This article is published in collaboration with YaleNews.
It is well documented that a healthy diet and exercise are key in cancer prevention and management, but the exact mechanism hasn’t been clear. Now, Yale Cancer Center researchers have found an explanation in the tiny protective ends of chromosomes called telomeres.The findings will be presented Dec. 11 at the 2015 San Antonio Breast Cancer Symposium.
The researchers used a previously published Yale weight-loss intervention study called LEAN to examine how body fat and weight loss through lifestyle changes are associated with telomere length in breast cancer survivors enrolled in a weight-loss trial. Telomeres shorten with cell division and are associated with aging and increased risk of breast cancer mortality.
The Yale study — among the few to explore a link between weight loss and telomere length in breast cancer survivors — found that telomeres were slower to shorten in breast cancer survivors who lost weight through diet and exercise. In some cases, telomere shortening even reversed, said the study’s first author Dr. Tara Sanft, assistant professor of medical oncology.
“Our results indicate that having higher body fat levels is associated with shorter telomere length, and weight loss was associated with an increase in telomere length,” Sanft said. “This suggests that telomere length may be a mechanism mediating the relationship between obesity and breast cancer risk and mortality.”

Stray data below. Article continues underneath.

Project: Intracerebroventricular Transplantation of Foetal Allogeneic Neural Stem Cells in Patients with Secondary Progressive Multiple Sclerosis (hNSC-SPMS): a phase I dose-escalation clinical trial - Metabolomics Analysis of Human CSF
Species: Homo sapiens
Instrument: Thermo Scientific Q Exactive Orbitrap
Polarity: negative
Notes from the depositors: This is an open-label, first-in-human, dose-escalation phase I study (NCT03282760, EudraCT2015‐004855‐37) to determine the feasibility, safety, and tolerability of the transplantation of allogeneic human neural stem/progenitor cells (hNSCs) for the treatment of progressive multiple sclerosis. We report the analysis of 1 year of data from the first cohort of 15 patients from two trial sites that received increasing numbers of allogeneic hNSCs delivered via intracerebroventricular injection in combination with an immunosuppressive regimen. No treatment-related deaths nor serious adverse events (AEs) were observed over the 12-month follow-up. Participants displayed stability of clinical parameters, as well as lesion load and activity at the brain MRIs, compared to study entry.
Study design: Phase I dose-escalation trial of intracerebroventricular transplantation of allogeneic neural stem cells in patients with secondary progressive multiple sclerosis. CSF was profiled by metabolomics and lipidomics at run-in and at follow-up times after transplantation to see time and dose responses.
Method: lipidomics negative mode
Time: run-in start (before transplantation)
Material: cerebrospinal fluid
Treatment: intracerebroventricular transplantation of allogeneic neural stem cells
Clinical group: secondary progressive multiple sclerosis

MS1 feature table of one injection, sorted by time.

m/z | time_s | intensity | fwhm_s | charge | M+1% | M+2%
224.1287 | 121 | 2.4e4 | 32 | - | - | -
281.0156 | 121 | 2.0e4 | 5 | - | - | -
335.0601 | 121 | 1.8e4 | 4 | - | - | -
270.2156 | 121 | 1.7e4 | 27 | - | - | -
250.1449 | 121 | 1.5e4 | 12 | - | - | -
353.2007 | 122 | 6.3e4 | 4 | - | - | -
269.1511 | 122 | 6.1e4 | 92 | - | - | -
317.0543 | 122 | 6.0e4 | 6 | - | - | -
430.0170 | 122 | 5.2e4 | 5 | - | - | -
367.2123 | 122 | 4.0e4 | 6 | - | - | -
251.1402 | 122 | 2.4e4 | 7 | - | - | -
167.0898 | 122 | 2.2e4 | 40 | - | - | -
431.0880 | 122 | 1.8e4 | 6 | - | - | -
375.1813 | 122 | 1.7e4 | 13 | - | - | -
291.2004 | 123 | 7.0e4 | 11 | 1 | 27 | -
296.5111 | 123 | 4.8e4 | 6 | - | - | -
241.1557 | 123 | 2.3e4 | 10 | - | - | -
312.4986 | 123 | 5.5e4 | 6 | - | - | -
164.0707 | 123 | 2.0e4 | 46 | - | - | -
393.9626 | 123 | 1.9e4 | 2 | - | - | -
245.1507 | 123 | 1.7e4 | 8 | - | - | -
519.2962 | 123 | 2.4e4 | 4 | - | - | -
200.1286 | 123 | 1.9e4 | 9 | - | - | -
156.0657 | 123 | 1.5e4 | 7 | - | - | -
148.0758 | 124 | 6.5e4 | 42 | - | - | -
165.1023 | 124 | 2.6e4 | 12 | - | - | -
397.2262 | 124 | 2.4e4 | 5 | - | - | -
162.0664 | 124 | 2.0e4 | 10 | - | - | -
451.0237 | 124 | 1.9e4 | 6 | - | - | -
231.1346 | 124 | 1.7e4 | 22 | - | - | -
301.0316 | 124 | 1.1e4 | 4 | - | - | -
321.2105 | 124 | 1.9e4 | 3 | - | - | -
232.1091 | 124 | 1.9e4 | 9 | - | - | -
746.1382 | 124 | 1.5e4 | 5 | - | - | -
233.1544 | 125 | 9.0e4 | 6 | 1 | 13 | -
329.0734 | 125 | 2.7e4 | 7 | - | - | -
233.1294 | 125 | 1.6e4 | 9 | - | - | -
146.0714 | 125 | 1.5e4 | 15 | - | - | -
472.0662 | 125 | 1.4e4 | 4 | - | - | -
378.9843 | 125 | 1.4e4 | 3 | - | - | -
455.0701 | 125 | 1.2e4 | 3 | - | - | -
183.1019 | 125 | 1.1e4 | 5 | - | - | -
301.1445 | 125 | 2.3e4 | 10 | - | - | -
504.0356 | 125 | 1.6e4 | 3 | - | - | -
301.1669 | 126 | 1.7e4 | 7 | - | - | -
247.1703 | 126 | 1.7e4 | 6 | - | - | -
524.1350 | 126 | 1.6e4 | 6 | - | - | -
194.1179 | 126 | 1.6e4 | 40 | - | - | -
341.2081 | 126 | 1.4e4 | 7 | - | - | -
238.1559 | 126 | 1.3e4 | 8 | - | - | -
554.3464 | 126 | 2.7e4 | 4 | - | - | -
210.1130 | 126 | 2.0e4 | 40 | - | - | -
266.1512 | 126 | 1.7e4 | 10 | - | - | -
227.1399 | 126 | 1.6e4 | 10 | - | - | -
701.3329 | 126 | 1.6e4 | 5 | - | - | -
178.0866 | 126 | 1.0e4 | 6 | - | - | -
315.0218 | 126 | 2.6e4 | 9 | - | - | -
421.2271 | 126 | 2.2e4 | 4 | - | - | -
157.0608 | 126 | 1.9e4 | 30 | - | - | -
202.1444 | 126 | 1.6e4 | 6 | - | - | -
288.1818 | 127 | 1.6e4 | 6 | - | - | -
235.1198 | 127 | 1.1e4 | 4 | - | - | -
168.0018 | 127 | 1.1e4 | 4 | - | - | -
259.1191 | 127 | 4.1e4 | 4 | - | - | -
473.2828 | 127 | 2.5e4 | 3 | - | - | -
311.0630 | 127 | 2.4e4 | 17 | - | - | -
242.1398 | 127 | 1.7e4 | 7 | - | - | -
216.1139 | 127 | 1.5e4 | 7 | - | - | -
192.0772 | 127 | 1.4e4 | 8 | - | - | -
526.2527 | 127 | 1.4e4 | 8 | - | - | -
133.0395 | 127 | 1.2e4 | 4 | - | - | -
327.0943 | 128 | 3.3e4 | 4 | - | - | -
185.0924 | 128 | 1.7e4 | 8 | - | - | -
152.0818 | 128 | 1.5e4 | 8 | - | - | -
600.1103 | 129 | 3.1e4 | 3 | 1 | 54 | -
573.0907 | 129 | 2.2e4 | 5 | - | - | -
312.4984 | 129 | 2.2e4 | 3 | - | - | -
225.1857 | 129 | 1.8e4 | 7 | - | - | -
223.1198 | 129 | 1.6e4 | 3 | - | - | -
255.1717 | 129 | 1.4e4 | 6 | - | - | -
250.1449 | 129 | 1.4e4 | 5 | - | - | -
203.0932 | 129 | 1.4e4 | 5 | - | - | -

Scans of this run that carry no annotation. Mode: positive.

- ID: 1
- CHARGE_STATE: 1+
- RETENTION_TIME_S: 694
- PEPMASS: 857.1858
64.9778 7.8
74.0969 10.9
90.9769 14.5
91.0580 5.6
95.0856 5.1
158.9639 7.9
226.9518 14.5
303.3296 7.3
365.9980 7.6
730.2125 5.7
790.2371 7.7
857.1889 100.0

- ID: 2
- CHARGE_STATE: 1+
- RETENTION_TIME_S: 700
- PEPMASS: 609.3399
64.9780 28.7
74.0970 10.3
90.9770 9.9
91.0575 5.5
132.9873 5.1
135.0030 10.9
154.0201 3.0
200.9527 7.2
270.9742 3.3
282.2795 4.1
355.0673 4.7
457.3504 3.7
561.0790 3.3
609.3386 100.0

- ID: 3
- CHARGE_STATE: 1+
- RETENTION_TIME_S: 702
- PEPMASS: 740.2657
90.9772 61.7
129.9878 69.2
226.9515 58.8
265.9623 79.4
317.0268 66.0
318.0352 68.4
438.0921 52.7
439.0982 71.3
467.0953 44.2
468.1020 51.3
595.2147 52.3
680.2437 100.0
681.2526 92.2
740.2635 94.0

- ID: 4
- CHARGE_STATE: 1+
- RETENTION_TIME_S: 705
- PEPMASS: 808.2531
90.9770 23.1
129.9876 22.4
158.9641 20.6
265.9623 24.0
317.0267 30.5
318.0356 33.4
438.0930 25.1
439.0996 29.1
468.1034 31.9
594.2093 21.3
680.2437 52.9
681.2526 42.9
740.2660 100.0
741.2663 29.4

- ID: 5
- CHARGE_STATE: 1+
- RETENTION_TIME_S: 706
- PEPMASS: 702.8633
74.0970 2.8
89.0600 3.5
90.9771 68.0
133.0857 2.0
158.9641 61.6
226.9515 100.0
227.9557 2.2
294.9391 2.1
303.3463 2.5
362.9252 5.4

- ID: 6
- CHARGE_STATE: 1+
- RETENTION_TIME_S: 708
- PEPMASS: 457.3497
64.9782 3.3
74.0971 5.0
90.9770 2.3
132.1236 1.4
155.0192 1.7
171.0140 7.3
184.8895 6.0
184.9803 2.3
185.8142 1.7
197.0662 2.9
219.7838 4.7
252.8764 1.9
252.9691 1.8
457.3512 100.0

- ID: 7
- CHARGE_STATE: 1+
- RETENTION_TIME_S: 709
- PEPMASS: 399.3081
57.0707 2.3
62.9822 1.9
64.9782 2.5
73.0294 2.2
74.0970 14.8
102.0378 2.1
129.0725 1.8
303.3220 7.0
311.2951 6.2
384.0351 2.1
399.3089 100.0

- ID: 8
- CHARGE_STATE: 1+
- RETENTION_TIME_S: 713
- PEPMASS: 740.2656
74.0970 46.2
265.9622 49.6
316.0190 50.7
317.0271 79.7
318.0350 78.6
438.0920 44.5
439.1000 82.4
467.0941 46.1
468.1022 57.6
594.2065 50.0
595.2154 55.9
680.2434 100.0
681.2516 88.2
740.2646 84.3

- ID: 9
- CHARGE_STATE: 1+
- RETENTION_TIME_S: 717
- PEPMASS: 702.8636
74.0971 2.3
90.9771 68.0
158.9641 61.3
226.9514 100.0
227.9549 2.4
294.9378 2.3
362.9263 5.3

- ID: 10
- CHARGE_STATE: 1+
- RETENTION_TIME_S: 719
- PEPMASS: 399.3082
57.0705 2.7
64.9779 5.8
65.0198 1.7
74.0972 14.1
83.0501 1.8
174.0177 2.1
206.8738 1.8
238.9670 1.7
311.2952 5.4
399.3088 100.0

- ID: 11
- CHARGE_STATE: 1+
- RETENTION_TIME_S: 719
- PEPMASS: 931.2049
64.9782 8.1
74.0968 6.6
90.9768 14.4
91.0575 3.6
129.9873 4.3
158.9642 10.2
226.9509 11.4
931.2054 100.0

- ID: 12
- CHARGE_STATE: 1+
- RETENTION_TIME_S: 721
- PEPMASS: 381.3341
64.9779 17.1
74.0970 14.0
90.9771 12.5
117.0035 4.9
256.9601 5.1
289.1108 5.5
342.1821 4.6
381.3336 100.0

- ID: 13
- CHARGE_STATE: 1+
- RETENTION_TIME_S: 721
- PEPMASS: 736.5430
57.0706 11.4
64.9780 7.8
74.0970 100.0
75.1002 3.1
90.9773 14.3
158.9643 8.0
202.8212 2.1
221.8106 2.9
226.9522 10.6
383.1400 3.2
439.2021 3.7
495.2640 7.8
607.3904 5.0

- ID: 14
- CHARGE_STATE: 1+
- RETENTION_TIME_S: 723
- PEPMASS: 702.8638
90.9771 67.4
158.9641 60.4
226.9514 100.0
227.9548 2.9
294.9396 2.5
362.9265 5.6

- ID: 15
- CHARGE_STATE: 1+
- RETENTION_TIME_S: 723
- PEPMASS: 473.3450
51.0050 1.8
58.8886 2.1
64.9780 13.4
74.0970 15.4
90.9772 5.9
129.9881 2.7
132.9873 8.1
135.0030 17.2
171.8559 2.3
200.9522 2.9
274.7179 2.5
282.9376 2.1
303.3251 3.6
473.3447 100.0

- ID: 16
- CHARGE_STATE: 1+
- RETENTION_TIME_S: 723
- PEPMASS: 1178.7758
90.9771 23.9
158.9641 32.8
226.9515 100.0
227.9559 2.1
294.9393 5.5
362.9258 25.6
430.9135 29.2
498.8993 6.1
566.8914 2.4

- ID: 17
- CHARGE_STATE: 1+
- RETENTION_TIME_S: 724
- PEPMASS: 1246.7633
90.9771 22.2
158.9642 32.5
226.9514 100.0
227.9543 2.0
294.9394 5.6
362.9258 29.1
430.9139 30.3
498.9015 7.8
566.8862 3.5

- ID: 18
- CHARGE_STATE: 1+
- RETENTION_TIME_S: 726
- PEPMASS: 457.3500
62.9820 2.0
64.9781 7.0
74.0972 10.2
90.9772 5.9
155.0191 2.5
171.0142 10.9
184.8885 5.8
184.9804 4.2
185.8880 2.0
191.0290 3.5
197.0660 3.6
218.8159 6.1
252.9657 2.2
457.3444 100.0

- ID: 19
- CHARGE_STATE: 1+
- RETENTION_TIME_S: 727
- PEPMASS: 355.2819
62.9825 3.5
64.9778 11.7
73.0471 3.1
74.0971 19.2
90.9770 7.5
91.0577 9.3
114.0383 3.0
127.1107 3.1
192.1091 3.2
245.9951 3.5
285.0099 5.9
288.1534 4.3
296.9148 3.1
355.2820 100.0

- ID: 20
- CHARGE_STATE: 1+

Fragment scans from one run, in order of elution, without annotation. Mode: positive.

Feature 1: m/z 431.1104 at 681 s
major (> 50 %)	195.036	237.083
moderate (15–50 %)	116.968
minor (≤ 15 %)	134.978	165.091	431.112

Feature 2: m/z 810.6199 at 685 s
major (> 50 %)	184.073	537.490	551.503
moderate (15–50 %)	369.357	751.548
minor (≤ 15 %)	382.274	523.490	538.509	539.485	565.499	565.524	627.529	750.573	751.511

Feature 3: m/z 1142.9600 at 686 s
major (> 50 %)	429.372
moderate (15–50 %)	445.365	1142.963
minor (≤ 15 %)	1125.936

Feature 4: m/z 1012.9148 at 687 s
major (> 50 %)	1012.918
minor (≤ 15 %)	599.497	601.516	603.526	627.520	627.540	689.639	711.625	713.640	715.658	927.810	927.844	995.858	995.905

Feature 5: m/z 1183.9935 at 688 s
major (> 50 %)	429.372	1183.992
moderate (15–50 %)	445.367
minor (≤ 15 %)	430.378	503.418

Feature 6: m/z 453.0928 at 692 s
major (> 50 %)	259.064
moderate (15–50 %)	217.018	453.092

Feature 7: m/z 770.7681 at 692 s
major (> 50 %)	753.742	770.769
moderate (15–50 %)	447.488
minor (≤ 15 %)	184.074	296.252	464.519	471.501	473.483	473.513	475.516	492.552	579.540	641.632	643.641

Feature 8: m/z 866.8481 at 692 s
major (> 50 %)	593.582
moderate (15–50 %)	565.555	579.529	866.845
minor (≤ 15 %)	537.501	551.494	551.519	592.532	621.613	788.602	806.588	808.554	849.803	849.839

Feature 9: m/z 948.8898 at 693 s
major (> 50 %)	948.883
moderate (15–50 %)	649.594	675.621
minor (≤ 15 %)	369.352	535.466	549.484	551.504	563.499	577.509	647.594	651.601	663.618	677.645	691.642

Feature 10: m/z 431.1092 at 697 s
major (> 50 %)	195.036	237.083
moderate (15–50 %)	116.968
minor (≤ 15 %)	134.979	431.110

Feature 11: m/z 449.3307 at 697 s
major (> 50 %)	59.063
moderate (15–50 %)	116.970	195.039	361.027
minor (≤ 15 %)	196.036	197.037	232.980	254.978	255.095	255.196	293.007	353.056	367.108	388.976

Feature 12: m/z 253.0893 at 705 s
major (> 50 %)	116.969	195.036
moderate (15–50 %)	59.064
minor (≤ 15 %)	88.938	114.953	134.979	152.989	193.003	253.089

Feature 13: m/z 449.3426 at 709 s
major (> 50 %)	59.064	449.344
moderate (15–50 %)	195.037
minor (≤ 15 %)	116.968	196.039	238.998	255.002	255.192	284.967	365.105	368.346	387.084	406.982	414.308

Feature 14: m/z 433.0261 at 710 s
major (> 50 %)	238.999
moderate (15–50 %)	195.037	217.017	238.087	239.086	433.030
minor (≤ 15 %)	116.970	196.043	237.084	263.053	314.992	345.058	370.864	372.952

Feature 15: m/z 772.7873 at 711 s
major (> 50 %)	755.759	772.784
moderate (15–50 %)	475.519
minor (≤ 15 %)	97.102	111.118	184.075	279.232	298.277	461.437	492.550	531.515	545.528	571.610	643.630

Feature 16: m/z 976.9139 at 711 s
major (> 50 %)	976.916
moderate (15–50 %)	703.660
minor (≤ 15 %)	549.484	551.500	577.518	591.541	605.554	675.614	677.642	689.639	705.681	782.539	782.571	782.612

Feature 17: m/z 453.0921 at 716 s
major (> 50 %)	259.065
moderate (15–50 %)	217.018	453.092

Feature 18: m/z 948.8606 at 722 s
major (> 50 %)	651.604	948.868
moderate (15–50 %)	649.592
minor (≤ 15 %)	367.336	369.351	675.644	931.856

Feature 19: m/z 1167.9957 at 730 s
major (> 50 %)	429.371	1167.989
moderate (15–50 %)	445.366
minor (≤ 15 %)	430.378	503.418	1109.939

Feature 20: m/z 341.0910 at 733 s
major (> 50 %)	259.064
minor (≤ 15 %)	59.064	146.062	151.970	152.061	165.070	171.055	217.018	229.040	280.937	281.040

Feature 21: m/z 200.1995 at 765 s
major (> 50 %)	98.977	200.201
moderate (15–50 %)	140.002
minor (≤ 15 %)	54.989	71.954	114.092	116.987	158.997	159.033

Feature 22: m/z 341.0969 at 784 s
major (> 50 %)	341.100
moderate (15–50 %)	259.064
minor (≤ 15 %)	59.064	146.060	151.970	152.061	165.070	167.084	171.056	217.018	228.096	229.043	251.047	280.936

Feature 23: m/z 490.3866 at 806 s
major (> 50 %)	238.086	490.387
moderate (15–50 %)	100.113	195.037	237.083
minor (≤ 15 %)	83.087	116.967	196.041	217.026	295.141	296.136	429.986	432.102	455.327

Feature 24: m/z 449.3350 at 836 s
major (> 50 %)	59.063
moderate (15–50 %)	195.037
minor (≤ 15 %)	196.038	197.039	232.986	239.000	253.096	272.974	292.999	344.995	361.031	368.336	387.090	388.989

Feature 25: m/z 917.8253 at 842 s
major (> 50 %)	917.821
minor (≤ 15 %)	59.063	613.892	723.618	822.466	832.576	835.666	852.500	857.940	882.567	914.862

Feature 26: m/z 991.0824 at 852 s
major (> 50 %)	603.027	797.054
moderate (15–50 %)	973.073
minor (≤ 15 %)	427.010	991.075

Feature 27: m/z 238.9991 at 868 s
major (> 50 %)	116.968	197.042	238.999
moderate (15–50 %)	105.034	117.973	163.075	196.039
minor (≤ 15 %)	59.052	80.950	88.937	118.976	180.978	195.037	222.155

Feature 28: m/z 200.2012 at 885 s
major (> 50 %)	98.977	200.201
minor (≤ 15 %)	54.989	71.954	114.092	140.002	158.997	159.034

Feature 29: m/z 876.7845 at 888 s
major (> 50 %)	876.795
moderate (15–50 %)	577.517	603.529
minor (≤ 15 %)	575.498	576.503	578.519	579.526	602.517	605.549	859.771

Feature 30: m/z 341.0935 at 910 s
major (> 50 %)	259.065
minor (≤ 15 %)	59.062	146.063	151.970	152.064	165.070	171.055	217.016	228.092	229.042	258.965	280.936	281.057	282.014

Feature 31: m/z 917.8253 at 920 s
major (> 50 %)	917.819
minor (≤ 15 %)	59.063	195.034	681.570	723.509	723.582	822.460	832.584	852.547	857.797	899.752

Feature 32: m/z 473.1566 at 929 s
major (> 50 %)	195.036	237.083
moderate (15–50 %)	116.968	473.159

The study’s senior author, Melinda Irwin, professor of epidemiology and associate director for Population Sciences at the Yale Cancer Center, said the growing body of research linking healthy lifestyle factors, such as maintaining a healthy weight and exercise, with improved breast cancer survival is compelling.
“With the consistent findings of weight loss and exercise improving potential mechanisms related to breast cancer mortality, we feel there should be a shift in how breast cancer care is delivered, as well as increased access to and reimbursement of lifestyle behavioral counseling and programs,” Irwin said.
This study was funded by American Institute for Cancer Research (AICR) and Breast Cancer Research Foundation (BCRF).
Publication does not imply endorsement of views by the World Economic Forum.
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Author: Vicky Agnew is the Senior Communications Officer at Yale Cancer Center.
Image: A radiologist examines breast X-rays after a cancer prevention medical check-up at the Ambroise Pare hospital in Marseille, France. REUTERS/Jean-Paul Pelissier.